Green Products

Green products and green building materials have some or all of the following characteristics:

• Low embodied energy (total energy to make, distribute and use the product).

• Recycled-content and/or can be easily recycled after use.

• Uses renewable resources from forests and agriculture.

• Harvested, extracted and processed within 300 to 500 miles, supporting regional economies and reducing transportation.

• Energy efficient in operation, such as high-R-value glazing products.

• Low or no environmental impact in manufacturing as well as in use and disposal.

• Durable (this is an often overlooked attribute of green products, but quite important).

• Minimize waste in manufacture and use, including engineered wood products from scrap.

• Positive social impact, contributing to health and well-being.

• Affordable, preferably lower cost than conventional alternatives with fewer green characteristics.65

What makes a product green? That's a question that admits no clear answer, particularly as green products become more mainstream (i.e., when you can buy them at Home Depot, Lowe's or Ace Hardware, rather than from specialty distributors or retailers). Some examples of green products are:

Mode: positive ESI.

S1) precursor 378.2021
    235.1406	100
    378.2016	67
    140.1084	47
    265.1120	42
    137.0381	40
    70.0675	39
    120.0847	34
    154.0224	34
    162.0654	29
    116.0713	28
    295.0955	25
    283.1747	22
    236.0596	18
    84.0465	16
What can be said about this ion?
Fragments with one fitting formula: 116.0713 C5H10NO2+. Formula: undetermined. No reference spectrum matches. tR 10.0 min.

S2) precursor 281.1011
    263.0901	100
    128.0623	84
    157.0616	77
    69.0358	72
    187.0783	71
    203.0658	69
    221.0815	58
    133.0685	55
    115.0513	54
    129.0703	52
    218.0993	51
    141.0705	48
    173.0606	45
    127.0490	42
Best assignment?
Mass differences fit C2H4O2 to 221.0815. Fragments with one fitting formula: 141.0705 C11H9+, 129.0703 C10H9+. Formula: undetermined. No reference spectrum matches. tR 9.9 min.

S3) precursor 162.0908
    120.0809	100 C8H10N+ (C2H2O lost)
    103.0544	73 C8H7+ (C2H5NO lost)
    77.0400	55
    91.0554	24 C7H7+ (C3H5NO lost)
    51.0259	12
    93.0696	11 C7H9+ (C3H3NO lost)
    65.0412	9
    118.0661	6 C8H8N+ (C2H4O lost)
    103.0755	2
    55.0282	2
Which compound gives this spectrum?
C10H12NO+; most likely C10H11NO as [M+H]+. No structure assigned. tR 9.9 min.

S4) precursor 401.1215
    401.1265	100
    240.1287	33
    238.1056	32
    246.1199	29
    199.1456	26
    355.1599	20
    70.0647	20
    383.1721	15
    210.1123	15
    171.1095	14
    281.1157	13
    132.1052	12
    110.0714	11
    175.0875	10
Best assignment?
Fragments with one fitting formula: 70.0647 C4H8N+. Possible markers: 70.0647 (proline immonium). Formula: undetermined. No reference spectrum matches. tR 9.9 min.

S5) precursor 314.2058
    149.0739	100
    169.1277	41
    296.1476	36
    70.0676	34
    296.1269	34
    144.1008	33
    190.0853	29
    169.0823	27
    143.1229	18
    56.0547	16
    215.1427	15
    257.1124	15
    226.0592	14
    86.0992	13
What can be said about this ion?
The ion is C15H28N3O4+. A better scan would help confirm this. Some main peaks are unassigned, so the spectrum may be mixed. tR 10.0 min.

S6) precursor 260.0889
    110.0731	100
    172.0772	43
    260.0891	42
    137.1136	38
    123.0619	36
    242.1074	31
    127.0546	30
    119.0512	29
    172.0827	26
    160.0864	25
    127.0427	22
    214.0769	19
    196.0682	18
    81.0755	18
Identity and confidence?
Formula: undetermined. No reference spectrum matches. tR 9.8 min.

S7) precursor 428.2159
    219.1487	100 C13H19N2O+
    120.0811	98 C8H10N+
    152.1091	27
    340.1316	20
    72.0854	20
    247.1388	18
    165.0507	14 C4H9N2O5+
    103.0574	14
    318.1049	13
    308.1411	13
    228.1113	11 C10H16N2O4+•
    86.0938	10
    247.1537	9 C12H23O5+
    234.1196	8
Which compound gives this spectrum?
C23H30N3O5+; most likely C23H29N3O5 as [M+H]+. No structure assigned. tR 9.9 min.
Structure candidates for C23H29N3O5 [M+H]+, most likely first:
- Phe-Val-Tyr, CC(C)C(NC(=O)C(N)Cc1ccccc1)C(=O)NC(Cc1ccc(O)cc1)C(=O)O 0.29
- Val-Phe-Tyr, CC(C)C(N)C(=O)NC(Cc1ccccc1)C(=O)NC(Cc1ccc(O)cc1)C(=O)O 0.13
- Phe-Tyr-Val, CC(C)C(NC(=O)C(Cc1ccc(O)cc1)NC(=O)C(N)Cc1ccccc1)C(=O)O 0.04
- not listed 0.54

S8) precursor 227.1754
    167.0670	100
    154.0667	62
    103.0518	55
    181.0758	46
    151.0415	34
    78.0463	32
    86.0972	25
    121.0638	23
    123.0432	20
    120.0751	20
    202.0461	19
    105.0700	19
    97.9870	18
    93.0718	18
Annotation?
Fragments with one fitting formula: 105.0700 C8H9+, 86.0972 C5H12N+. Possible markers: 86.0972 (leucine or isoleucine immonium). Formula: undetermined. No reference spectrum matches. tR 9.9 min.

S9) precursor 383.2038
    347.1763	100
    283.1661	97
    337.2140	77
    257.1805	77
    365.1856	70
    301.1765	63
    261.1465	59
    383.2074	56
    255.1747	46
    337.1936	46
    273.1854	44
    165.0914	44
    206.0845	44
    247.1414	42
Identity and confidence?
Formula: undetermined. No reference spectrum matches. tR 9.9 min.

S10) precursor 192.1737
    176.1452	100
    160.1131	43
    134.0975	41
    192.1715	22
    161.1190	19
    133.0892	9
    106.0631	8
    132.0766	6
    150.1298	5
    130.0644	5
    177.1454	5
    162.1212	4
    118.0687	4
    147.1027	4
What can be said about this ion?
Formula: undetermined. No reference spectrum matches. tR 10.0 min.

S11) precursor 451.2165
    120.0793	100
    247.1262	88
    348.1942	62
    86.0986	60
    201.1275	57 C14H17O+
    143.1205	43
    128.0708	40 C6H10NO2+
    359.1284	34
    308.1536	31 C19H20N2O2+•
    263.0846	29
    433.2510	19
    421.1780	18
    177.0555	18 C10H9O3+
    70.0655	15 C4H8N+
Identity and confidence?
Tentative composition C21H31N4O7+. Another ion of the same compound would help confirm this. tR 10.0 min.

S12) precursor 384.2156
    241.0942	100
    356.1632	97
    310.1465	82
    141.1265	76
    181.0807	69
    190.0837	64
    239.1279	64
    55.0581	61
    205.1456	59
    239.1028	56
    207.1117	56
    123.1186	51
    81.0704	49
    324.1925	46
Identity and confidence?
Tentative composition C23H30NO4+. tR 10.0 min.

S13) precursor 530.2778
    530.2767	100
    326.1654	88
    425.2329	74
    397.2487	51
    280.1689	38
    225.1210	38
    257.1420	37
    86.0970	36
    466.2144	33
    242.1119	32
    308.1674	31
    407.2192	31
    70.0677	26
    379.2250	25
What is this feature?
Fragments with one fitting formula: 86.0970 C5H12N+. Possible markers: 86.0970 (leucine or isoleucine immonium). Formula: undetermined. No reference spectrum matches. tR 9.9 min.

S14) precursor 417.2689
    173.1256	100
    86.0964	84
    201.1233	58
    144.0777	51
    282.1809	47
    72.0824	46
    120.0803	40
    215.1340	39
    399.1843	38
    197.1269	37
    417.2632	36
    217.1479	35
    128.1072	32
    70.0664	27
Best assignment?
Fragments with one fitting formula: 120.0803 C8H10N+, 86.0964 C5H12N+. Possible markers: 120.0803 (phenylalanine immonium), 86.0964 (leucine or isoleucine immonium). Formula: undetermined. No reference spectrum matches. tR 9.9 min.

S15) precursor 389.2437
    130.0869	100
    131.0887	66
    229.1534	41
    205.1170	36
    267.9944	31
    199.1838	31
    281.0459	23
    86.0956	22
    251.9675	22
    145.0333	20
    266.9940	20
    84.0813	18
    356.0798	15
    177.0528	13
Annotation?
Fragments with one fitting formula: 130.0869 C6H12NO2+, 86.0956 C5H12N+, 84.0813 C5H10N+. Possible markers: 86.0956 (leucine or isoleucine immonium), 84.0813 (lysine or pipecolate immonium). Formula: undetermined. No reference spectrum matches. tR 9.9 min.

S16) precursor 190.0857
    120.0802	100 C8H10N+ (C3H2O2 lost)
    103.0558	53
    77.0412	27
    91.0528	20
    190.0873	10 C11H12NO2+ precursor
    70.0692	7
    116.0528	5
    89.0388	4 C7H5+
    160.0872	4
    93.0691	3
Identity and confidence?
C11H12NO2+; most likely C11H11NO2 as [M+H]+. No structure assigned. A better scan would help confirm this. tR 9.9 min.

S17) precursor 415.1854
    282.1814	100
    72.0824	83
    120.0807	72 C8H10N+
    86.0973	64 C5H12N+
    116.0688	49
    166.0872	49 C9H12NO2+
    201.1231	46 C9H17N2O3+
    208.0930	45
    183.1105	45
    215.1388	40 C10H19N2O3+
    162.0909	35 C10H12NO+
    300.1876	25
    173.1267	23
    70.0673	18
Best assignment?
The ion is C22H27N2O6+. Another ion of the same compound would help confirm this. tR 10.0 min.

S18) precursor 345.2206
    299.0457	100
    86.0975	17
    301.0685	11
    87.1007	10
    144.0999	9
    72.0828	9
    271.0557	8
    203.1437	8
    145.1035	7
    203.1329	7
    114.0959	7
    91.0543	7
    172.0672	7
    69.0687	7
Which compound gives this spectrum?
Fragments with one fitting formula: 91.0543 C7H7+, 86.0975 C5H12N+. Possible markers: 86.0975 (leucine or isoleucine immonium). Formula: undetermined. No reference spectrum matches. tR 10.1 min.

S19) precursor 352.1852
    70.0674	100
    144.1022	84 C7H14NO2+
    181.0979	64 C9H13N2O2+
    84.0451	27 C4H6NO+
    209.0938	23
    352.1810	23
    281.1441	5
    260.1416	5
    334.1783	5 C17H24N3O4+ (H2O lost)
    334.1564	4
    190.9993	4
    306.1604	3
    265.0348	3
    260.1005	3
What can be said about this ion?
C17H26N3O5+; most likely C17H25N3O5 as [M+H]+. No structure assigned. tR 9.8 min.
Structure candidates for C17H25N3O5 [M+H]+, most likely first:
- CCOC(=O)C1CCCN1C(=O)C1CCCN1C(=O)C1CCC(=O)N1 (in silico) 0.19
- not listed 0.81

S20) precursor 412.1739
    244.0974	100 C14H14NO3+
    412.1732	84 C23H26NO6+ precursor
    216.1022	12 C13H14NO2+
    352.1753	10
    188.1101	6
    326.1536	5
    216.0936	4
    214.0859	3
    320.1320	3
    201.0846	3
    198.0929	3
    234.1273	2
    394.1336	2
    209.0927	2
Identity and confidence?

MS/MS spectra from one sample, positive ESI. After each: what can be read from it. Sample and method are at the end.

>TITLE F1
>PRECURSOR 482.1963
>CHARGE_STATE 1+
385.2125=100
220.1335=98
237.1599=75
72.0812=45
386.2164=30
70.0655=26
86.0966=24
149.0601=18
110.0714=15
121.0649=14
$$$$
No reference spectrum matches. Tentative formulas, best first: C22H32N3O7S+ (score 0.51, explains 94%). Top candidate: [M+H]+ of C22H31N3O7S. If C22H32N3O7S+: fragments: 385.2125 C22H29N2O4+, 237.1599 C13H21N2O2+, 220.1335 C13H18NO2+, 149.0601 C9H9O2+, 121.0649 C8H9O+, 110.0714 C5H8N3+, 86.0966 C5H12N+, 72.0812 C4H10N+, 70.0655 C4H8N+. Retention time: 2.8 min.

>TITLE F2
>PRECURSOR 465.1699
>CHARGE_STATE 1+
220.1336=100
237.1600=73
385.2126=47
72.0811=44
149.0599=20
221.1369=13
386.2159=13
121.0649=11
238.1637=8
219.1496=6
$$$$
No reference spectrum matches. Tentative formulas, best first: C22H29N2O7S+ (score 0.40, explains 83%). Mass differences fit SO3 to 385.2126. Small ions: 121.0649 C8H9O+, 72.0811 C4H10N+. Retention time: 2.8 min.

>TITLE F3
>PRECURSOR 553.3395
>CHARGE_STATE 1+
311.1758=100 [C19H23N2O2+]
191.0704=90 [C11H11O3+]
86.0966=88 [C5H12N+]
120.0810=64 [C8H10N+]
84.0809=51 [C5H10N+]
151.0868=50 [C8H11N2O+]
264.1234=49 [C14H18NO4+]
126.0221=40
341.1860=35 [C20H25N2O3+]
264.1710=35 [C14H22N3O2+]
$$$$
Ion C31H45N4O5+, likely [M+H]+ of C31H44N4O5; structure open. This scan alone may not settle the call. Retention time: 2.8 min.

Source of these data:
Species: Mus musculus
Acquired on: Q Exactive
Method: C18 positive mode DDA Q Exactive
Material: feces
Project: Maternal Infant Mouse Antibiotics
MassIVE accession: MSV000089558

• Innovative lighting controls and new uses for ultra-high-efficiency LEDs (light-emitting diodes).

• Renewable energy systems, or processes promoting the use of renewable energy.

• New forms of building glazing that save energy by reducing heat gain/ loss.

• Smart irrigation controls that save water by only applying it when the soil is dry.

• Low-flow showerheads, low-flow sinks, water-free urinals or dual-flush toilets.

• Permeable paving products that allow water infiltration onsite.

• Modular green roof technologies that allow lower costs and ease of installation.

• Engineered wood products for decking, sheathing and framing lumber that use far fewer materials than conventional products, or use materials that would formerly have been considered waste .

• New products using certified wood in furnishings, engineered wood and furniture.

• Polished concrete floors that reduce the need for finished floors in a building.

The LEED rating system is certainly driving the development and production of green products, even though it doesn't reward specific products with any individual points in the rating system. Rather, in many cases, it is the cumulative total of all products with a certain green feature that garners the particular point. In response to growing market demand, many new green products are introduced each year.66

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